UNIVERSITY staff in Wales lack training to cope with rising numbers of students self-harming and threatening suicide, public sector trade union Unison has said.
A survey by Unison Cymru has revealed university support staff in Wales being faced with a rise in students self-harming and reporting suicidal thoughts, while at the same time having to deal with mental health issues of their own.
Low-paid university workers, from housekeepers to maintenance staff, have told Unison they feel ill-equipped to help students struggling in very serious situations, where they may be self-harming or considering suicide, because they lack the training and resources to provide support.
And the same staff have themselves said they are facing mental health issues.
One university worker told Unison: “My workload is excessive. I work hundreds more hours a year than I should.
“Returning from leave is very difficult and I have a sick feeling for a few days before I do, as I know the deluge of work I will face on my return.”
Another said: “A lack of staff and pressure to take on more work has meant night times and weekends are spent recovering from exhaustion.”
This comes as others reported a “significant increase” in the number of students self-harming.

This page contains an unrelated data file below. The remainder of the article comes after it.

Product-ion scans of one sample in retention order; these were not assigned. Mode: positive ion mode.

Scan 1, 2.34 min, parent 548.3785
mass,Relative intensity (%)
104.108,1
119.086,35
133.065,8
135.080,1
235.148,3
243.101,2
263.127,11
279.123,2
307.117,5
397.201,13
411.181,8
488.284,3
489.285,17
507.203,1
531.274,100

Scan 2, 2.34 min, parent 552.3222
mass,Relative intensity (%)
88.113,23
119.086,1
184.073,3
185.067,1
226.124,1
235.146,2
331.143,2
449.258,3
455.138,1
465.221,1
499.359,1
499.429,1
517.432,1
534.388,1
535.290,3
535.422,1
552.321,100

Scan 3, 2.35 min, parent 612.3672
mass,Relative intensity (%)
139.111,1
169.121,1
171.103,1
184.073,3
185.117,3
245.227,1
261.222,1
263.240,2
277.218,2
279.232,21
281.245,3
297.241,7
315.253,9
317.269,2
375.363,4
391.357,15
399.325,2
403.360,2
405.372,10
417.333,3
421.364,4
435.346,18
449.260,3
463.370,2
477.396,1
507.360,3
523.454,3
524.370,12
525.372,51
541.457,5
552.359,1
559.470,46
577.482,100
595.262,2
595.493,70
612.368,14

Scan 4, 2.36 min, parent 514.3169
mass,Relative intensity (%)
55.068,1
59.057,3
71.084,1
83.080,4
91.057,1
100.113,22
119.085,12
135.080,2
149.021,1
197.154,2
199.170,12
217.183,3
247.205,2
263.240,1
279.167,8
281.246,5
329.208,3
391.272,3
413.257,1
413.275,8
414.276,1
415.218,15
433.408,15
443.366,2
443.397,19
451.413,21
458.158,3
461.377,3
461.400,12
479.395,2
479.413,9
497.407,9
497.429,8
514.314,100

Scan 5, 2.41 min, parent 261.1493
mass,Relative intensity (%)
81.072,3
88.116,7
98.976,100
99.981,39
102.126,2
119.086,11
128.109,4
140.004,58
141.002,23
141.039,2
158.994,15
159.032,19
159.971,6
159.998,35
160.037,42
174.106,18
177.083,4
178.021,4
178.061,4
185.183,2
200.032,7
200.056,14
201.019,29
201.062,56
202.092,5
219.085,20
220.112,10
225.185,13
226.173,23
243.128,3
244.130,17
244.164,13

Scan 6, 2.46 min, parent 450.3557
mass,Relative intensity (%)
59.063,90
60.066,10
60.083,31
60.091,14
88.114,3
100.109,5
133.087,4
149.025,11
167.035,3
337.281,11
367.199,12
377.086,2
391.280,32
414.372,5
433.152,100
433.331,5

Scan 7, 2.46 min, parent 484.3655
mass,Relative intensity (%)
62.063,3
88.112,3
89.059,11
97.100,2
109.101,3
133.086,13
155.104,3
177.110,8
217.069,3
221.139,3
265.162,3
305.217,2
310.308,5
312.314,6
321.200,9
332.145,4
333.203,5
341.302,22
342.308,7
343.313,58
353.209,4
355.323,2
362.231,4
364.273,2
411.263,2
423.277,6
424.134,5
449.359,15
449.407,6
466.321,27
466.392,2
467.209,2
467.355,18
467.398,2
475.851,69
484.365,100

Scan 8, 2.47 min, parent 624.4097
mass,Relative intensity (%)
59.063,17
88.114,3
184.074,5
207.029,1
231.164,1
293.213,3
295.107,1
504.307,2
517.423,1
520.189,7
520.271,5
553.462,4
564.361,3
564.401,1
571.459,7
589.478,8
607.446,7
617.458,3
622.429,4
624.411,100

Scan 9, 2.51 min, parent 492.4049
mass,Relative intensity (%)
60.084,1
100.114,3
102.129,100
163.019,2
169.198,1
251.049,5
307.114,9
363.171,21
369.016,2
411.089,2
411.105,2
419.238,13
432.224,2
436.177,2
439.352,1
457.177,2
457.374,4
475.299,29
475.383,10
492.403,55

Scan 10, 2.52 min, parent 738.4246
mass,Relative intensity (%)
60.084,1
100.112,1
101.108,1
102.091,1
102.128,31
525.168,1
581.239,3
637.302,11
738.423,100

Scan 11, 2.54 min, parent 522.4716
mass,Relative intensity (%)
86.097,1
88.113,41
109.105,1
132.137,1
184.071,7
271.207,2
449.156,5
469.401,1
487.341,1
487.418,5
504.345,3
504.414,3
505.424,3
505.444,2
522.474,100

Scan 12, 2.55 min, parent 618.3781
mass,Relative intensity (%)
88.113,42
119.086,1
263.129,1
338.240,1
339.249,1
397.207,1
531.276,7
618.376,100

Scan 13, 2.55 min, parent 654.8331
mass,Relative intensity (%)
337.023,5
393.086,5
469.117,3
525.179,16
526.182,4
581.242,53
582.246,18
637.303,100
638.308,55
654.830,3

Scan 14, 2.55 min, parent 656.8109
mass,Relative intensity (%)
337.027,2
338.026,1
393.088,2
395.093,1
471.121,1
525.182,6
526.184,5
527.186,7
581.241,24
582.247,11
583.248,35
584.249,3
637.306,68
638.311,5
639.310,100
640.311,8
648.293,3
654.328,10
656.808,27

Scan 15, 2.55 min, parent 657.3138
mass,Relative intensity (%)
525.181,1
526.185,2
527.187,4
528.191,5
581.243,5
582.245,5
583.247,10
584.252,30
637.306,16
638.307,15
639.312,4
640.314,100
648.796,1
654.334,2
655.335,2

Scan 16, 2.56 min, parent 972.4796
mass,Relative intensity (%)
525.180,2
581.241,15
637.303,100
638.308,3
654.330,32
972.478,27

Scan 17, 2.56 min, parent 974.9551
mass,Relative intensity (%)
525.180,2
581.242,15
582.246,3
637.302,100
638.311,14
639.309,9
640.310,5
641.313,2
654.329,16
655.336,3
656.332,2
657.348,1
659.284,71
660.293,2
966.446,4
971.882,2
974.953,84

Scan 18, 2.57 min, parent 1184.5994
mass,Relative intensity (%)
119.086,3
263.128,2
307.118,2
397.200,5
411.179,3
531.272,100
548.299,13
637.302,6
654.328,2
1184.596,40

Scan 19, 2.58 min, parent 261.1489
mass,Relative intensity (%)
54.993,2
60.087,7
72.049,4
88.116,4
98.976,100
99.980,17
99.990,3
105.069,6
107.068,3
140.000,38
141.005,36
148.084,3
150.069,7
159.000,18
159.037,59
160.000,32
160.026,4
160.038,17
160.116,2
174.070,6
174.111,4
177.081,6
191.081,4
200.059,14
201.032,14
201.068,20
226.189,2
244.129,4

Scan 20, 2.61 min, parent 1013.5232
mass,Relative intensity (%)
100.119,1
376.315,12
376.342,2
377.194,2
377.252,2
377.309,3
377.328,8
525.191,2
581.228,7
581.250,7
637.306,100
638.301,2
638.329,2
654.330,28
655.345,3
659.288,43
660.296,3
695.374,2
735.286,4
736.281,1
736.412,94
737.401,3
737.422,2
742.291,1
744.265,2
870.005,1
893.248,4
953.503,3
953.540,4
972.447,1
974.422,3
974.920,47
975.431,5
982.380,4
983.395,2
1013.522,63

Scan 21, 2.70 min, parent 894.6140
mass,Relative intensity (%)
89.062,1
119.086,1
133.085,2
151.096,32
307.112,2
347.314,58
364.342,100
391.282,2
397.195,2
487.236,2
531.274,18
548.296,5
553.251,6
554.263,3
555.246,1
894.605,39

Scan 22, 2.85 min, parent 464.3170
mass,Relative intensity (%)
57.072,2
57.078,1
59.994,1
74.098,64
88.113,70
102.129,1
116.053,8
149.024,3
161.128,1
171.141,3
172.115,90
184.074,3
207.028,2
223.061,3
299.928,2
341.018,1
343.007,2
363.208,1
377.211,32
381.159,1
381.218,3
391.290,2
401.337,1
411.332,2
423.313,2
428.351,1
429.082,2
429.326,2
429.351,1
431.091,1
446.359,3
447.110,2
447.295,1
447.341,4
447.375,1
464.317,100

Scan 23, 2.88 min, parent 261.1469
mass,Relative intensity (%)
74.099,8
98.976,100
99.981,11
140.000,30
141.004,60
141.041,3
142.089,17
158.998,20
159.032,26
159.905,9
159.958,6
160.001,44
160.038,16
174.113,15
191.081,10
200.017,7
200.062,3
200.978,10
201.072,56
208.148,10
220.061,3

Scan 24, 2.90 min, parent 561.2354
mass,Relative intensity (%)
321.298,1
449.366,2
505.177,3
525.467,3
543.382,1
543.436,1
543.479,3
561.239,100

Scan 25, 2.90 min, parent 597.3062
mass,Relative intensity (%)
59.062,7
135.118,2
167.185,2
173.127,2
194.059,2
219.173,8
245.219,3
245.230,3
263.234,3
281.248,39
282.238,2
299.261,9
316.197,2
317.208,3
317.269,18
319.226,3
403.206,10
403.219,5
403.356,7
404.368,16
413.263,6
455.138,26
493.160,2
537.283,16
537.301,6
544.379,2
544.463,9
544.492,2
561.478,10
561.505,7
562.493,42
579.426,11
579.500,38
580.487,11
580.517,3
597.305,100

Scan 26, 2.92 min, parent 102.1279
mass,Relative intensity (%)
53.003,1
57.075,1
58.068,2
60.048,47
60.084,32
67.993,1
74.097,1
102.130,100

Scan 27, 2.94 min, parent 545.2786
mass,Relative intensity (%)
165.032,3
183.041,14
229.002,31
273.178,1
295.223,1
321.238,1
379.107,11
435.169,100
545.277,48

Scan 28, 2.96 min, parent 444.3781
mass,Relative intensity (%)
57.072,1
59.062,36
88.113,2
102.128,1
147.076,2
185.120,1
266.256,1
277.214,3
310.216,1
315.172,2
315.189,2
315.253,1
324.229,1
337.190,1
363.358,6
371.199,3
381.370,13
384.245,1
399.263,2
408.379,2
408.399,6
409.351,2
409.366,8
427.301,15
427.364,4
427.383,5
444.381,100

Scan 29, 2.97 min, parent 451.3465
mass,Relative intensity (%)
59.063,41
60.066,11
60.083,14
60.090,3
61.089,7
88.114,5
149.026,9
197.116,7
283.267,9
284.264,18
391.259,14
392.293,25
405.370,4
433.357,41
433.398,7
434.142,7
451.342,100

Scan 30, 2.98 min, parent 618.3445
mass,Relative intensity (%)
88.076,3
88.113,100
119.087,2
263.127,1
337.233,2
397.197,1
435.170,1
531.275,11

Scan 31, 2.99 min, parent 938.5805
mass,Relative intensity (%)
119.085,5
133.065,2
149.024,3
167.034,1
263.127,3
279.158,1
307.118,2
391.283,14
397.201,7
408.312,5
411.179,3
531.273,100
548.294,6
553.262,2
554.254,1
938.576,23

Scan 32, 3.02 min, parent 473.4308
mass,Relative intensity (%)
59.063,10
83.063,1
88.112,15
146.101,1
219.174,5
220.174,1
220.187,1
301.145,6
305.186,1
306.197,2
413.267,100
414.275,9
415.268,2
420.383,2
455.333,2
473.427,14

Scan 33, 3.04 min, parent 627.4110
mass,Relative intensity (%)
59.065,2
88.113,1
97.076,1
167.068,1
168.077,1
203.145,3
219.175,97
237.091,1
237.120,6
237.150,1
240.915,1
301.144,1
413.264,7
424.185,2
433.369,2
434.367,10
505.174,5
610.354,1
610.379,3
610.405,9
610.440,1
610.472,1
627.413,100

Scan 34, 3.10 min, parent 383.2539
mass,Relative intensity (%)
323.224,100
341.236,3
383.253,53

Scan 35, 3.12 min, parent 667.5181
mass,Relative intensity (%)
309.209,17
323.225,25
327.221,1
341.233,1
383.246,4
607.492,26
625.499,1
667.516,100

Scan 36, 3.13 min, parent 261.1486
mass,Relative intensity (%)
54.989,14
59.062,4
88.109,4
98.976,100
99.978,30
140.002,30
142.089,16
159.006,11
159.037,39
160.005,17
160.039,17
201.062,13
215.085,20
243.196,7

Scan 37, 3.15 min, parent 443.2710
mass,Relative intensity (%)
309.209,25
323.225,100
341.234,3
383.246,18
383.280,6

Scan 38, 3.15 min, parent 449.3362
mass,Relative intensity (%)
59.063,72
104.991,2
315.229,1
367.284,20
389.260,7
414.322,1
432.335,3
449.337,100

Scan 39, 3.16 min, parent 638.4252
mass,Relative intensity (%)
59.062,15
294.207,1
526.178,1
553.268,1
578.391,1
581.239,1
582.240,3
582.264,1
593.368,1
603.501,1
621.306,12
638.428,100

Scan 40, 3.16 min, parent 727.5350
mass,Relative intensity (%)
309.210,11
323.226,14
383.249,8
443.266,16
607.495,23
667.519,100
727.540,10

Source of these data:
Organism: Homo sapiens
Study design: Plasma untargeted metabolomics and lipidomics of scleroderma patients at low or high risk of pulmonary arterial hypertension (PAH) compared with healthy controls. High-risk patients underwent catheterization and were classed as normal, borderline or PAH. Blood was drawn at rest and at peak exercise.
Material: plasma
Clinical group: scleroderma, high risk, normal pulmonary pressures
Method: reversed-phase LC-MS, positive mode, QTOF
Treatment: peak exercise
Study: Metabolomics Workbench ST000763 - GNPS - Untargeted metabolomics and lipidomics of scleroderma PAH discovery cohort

One university worker in Wales even said they witnessed a student death and added: “I have witnessed self-harming in students and also, unfortunately I witnessed a student death and also a major medical incident which led to a student having life-saving surgery.”
While another said: “We have had students expressing their wish to end their lives, this has involved sitting with them for five hours after we are supposed to go home waiting for ambulances that never turn up.”
Asked to rate their current mental health on a scale of one to 10, 10 being perfect and one that you are experiencing real difficulties; 30.9 per cent of those spoken to had a score of four or below. A further 12.7 per cent had a score of five.
Lynne Hackett, head of higher education for Unison Cymru, will today (Wednesday October 26) present the survey results to the Senedd Education committee in Cardiff and said: “As the main trade union representing higher education support staff, we know that mental health issues do not just affect the students of the institutions, but the employees as well.
“There is a duty of care on employers to look after their employees, yet our survey reveals Welsh universities are not providing the mental health support their staff urgently require.
“This lack of care for support staff wellbeing will in turn have an adverse effect on students, negatively impacting their health and their experience of university life.
“Support staff are dedicated professionals and the first point of contact of students outside their lecture rooms, they want to be as well-trained as possible to support those young people experiencing mental health difficulties.
“Many support staff have told us they feel ill-equipped to help people struggling in those very serious situations, where they may be self-harming or considering suicide, because they lack training and the resources to provide support.”